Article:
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Phototoxicology

Target Organ and Tissue Toxicity

  1. J. Frank Nash PhD

Published Online: 15 DEC 2009

DOI: 10.1002/9780470744307.gat175

General, Applied and Systems Toxicology

General, Applied and Systems Toxicology

How to Cite

Nash, J. F. 2009. Phototoxicology. General, Applied and Systems Toxicology. .

Author Information

  1. The Procter & Gamble Company, Central Product Safety, Cincinnati, Ohio, USA

Publication History

  1. Published Online: 15 DEC 2009

Abstract

Phototoxicology is the study of adverse events resulting from the interaction between light and a test material. Measurement of the target chromophore absorption profile is the first step in a phototoxicological assessment. Determination of acute photoirritation potential is achieved using the in vitro 3T3 neutral red uptake phototoxicity assay. The photoirritation or photoallergenicity potential of a test material may be evaluated using in vivo animal testing. Human evaluations of photoirritation or photoallergy potential are available to confirm the absence of such effects. Long-term photo co-carcinogenicity testing has been evaluated using the SKH1 albino hairless mouse model. This is often preceded or replaced by photogenotoxicity testing; for example, in vitro photo-Ames, photoclastogenicity studies. For either photo co-carcinogenicity or photogenotoxicity testing, the outcome interpretation is often uncertain due to the absence of known human positive controls and the predictive validity of such studies. In the USA and Europe, there are regulatory guidelines for photosafety testing of pharmaceutical/cosmetic test materials. The multivariate nature of phototoxicology requires careful attention to the experimental conditions and photobiological considerations, for example light source and dosimetry. Any potential photohazard identified using in vitro or in vivo methods must be judged in the context of product use and light exposure.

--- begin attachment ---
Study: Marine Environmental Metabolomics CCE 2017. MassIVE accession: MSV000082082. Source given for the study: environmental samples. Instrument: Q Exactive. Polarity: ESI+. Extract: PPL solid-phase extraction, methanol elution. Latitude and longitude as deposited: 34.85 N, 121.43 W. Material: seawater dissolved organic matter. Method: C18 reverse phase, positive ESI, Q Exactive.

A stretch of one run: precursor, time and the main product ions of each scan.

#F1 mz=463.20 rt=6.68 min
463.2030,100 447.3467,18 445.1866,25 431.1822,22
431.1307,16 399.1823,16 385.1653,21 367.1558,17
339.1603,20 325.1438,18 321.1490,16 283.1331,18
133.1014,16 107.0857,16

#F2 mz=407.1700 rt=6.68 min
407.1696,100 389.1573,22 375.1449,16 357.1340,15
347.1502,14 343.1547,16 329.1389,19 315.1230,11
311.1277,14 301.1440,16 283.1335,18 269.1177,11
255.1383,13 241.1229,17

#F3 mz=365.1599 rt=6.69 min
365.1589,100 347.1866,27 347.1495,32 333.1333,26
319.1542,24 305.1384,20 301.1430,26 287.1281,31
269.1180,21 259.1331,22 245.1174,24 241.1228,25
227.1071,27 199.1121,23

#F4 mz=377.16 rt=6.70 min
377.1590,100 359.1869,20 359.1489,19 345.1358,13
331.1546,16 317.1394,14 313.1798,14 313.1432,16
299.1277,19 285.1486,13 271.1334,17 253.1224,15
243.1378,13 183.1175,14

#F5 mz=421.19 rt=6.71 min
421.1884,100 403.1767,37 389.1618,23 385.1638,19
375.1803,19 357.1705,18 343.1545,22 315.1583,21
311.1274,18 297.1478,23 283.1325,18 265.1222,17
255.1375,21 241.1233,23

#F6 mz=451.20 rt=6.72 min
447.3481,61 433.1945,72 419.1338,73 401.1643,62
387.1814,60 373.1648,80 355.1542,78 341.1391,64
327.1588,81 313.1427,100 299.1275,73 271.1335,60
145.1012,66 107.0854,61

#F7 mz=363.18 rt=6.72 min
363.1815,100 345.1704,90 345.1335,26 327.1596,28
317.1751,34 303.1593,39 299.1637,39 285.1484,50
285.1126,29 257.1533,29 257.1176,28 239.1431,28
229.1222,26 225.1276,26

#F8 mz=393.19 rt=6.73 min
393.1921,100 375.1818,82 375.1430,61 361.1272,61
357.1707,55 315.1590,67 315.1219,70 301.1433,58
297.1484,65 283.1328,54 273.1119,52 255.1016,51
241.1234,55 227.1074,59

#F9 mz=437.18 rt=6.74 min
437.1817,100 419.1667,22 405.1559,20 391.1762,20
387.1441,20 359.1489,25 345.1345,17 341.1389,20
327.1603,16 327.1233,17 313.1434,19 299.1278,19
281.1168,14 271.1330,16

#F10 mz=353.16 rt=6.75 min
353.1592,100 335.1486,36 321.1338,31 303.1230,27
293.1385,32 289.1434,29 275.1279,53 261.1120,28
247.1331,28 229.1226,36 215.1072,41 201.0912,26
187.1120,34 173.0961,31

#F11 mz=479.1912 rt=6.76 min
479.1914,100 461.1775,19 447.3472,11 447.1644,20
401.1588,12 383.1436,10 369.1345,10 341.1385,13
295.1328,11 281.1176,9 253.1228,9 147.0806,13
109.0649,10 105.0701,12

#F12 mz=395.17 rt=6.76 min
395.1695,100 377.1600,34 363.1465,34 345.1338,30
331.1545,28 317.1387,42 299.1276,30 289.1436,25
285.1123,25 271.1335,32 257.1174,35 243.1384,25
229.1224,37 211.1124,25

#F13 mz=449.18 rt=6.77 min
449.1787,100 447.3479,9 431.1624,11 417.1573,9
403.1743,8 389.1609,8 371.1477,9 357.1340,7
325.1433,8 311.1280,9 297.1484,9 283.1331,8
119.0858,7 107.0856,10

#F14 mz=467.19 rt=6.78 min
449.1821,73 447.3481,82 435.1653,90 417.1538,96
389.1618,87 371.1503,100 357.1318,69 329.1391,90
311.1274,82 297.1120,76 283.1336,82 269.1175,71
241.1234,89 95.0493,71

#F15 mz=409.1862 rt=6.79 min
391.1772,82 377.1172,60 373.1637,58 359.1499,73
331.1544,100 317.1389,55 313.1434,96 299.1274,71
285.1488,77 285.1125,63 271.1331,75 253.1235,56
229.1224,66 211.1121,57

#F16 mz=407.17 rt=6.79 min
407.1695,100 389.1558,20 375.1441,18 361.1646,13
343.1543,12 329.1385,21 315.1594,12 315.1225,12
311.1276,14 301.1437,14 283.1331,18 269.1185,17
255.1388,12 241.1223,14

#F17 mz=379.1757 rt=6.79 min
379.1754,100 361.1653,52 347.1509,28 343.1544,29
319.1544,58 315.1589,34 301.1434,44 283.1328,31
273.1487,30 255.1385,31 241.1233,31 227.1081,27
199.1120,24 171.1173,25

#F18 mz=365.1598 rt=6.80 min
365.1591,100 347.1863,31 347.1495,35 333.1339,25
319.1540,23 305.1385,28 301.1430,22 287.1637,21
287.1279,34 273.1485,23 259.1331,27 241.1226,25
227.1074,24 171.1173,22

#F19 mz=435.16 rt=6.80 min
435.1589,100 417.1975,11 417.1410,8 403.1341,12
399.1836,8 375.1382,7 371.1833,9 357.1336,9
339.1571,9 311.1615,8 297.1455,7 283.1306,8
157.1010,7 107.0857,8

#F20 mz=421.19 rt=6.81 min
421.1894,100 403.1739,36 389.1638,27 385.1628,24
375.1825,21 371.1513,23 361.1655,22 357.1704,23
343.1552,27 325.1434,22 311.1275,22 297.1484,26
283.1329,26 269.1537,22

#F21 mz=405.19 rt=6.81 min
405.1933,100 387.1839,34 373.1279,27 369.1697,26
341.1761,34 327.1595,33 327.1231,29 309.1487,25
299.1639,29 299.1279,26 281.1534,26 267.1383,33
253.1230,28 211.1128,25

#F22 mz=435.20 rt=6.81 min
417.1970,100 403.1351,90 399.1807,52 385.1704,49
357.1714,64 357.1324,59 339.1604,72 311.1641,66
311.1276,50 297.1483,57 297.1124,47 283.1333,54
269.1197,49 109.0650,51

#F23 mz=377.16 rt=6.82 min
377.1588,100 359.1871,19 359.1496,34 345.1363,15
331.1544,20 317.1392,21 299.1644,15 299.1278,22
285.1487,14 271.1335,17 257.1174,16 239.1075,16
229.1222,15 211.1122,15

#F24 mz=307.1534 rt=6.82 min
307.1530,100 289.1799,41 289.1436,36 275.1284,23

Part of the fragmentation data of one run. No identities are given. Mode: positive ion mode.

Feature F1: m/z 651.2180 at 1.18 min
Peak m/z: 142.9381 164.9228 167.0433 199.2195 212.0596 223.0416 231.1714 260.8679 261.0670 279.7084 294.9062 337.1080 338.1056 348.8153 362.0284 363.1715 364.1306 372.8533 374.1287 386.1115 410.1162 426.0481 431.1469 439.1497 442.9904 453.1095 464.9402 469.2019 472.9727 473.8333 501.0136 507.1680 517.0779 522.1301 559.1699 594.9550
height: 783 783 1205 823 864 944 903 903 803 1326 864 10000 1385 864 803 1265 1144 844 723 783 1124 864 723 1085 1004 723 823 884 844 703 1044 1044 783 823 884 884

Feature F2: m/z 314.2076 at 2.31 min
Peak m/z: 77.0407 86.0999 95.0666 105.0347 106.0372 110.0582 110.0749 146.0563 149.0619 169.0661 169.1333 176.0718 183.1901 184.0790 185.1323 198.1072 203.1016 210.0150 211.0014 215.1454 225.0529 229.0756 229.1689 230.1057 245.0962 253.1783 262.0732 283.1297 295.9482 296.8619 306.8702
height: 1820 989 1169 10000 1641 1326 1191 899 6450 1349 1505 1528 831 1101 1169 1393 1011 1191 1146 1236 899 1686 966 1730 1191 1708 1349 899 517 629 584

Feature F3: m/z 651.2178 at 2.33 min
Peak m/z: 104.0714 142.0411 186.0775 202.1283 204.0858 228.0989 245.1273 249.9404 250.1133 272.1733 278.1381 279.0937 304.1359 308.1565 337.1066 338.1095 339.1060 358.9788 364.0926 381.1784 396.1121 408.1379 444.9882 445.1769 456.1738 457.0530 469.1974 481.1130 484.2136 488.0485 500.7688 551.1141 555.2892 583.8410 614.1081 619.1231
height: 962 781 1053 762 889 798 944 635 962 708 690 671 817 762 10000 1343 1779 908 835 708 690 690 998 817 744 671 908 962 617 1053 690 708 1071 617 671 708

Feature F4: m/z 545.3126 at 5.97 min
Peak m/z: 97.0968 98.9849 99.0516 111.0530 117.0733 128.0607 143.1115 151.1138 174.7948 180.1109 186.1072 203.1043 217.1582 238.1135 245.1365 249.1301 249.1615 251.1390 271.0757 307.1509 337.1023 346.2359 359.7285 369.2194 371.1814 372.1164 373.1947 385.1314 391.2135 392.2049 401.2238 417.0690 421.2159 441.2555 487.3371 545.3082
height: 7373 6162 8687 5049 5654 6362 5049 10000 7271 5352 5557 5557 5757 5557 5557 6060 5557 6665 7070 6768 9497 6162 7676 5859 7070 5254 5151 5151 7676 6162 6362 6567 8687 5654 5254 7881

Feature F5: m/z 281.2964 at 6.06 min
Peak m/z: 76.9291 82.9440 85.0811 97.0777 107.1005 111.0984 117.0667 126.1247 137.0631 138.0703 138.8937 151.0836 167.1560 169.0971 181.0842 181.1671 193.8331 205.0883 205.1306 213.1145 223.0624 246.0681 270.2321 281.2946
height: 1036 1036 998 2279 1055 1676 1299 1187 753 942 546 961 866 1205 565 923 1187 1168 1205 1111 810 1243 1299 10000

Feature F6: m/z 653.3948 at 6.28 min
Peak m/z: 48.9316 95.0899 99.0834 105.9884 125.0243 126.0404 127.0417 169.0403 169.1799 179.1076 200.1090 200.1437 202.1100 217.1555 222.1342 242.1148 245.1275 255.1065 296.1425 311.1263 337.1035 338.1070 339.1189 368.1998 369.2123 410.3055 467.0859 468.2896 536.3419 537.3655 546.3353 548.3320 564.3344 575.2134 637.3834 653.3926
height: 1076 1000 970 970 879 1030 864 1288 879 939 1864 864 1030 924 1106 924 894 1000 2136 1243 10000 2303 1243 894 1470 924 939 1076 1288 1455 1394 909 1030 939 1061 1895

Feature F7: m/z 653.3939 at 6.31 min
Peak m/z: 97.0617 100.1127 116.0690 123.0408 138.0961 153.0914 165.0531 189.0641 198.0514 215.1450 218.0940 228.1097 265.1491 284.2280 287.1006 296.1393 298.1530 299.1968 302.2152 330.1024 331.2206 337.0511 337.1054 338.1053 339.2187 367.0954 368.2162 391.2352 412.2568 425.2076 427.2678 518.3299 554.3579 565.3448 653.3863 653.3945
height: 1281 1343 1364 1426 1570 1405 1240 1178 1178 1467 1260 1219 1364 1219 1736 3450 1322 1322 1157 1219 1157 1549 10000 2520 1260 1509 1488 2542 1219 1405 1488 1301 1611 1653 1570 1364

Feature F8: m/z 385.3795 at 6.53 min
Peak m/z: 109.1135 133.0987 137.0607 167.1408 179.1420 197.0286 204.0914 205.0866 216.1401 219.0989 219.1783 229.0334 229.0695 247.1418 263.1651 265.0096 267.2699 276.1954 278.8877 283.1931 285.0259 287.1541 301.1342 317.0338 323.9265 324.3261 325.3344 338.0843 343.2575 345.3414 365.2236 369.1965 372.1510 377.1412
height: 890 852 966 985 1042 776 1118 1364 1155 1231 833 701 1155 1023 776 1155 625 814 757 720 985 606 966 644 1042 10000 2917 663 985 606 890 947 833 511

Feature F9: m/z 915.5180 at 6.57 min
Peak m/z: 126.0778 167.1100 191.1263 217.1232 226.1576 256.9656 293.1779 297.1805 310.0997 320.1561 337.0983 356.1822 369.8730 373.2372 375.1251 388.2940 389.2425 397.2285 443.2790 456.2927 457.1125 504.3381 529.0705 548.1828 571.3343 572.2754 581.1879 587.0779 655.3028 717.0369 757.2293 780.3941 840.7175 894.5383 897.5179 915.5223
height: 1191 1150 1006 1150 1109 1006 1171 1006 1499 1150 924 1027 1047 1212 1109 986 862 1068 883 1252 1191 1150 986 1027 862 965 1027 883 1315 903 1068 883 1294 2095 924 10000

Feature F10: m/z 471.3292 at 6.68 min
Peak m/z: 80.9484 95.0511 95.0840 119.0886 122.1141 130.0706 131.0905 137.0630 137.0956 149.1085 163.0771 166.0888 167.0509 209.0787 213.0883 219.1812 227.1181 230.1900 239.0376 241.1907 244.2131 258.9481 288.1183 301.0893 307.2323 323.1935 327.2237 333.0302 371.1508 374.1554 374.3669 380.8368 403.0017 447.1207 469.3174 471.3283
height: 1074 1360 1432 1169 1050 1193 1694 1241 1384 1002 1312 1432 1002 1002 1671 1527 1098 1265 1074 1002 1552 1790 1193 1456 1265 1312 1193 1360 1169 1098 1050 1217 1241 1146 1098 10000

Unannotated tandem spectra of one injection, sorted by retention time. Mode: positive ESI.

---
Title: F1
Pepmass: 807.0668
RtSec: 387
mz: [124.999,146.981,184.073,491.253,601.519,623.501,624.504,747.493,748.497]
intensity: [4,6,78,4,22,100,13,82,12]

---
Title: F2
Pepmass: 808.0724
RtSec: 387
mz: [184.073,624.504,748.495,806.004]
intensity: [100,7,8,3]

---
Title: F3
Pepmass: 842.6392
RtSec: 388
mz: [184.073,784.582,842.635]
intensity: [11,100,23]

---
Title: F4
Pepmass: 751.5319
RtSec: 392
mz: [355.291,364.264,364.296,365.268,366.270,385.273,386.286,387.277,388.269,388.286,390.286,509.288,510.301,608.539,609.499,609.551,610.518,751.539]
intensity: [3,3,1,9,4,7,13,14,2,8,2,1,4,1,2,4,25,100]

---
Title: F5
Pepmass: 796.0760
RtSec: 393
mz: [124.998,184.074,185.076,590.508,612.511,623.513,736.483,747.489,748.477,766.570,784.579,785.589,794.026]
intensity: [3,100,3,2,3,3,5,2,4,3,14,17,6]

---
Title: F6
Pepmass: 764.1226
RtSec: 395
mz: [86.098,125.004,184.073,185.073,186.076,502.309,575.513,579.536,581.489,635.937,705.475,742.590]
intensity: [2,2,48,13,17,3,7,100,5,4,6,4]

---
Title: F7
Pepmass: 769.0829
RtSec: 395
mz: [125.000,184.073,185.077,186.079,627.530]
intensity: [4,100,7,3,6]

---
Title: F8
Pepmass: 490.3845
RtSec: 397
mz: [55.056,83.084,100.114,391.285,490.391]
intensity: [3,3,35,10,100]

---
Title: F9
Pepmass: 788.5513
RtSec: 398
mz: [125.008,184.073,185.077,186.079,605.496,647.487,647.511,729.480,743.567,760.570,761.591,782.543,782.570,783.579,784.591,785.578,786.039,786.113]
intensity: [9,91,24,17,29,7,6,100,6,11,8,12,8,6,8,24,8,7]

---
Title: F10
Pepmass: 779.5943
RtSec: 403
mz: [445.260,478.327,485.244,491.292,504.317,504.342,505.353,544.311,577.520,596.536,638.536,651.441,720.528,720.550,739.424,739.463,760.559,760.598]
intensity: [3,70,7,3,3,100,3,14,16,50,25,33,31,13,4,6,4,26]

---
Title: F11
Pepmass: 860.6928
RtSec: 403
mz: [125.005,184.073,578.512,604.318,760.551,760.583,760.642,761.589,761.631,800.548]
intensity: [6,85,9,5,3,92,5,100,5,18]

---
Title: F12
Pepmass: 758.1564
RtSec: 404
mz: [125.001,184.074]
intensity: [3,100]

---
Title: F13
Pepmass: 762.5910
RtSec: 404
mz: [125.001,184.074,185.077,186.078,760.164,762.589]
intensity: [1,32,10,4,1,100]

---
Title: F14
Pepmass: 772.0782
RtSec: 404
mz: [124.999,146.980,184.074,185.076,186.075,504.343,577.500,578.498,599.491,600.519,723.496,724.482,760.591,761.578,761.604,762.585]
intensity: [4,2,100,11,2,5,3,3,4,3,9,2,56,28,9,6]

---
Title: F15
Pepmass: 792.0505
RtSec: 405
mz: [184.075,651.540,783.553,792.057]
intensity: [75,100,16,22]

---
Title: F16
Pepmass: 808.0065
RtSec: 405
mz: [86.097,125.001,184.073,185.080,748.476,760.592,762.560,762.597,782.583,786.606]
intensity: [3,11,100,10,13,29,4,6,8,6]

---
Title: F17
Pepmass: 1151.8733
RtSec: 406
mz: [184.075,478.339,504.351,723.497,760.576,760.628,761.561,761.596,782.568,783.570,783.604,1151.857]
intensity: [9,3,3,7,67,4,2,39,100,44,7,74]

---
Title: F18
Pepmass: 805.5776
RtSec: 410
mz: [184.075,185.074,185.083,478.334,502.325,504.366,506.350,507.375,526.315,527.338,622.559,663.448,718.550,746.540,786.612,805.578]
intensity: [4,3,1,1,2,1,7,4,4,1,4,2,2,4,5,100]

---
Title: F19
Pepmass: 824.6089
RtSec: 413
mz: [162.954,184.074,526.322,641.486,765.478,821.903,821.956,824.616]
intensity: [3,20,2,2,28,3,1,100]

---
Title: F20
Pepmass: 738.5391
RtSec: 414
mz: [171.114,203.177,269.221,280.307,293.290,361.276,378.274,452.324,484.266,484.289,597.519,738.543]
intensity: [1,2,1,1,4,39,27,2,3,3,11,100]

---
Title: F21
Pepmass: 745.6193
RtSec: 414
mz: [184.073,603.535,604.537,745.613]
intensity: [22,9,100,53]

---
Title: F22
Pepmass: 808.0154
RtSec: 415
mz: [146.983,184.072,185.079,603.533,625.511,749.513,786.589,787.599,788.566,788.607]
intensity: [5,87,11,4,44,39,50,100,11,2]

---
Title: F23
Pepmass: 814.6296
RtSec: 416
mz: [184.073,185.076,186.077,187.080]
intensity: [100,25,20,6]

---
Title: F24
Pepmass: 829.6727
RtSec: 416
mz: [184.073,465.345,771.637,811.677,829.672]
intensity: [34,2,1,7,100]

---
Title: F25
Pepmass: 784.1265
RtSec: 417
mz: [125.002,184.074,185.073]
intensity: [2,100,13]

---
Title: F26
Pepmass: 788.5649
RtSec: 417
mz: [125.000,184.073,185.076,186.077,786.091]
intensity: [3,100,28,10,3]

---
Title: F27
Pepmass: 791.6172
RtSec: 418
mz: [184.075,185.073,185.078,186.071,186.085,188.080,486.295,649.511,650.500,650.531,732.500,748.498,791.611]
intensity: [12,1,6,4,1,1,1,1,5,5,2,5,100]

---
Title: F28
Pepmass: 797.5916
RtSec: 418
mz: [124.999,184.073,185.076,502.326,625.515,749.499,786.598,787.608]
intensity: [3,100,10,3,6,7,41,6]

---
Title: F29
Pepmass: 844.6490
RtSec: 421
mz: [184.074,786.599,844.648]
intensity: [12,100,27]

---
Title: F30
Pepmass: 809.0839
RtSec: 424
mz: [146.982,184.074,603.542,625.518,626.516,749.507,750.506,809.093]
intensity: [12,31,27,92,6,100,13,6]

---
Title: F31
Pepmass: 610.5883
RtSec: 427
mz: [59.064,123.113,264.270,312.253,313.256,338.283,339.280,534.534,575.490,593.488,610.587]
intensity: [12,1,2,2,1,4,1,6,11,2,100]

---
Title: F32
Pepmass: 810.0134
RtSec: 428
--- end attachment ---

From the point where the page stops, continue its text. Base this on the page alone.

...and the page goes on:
Keywords:

  • absorption;
  • photoirritation;
  • photoallergy;
  • photogenotoxicity;
  • photo co-carcinogenicity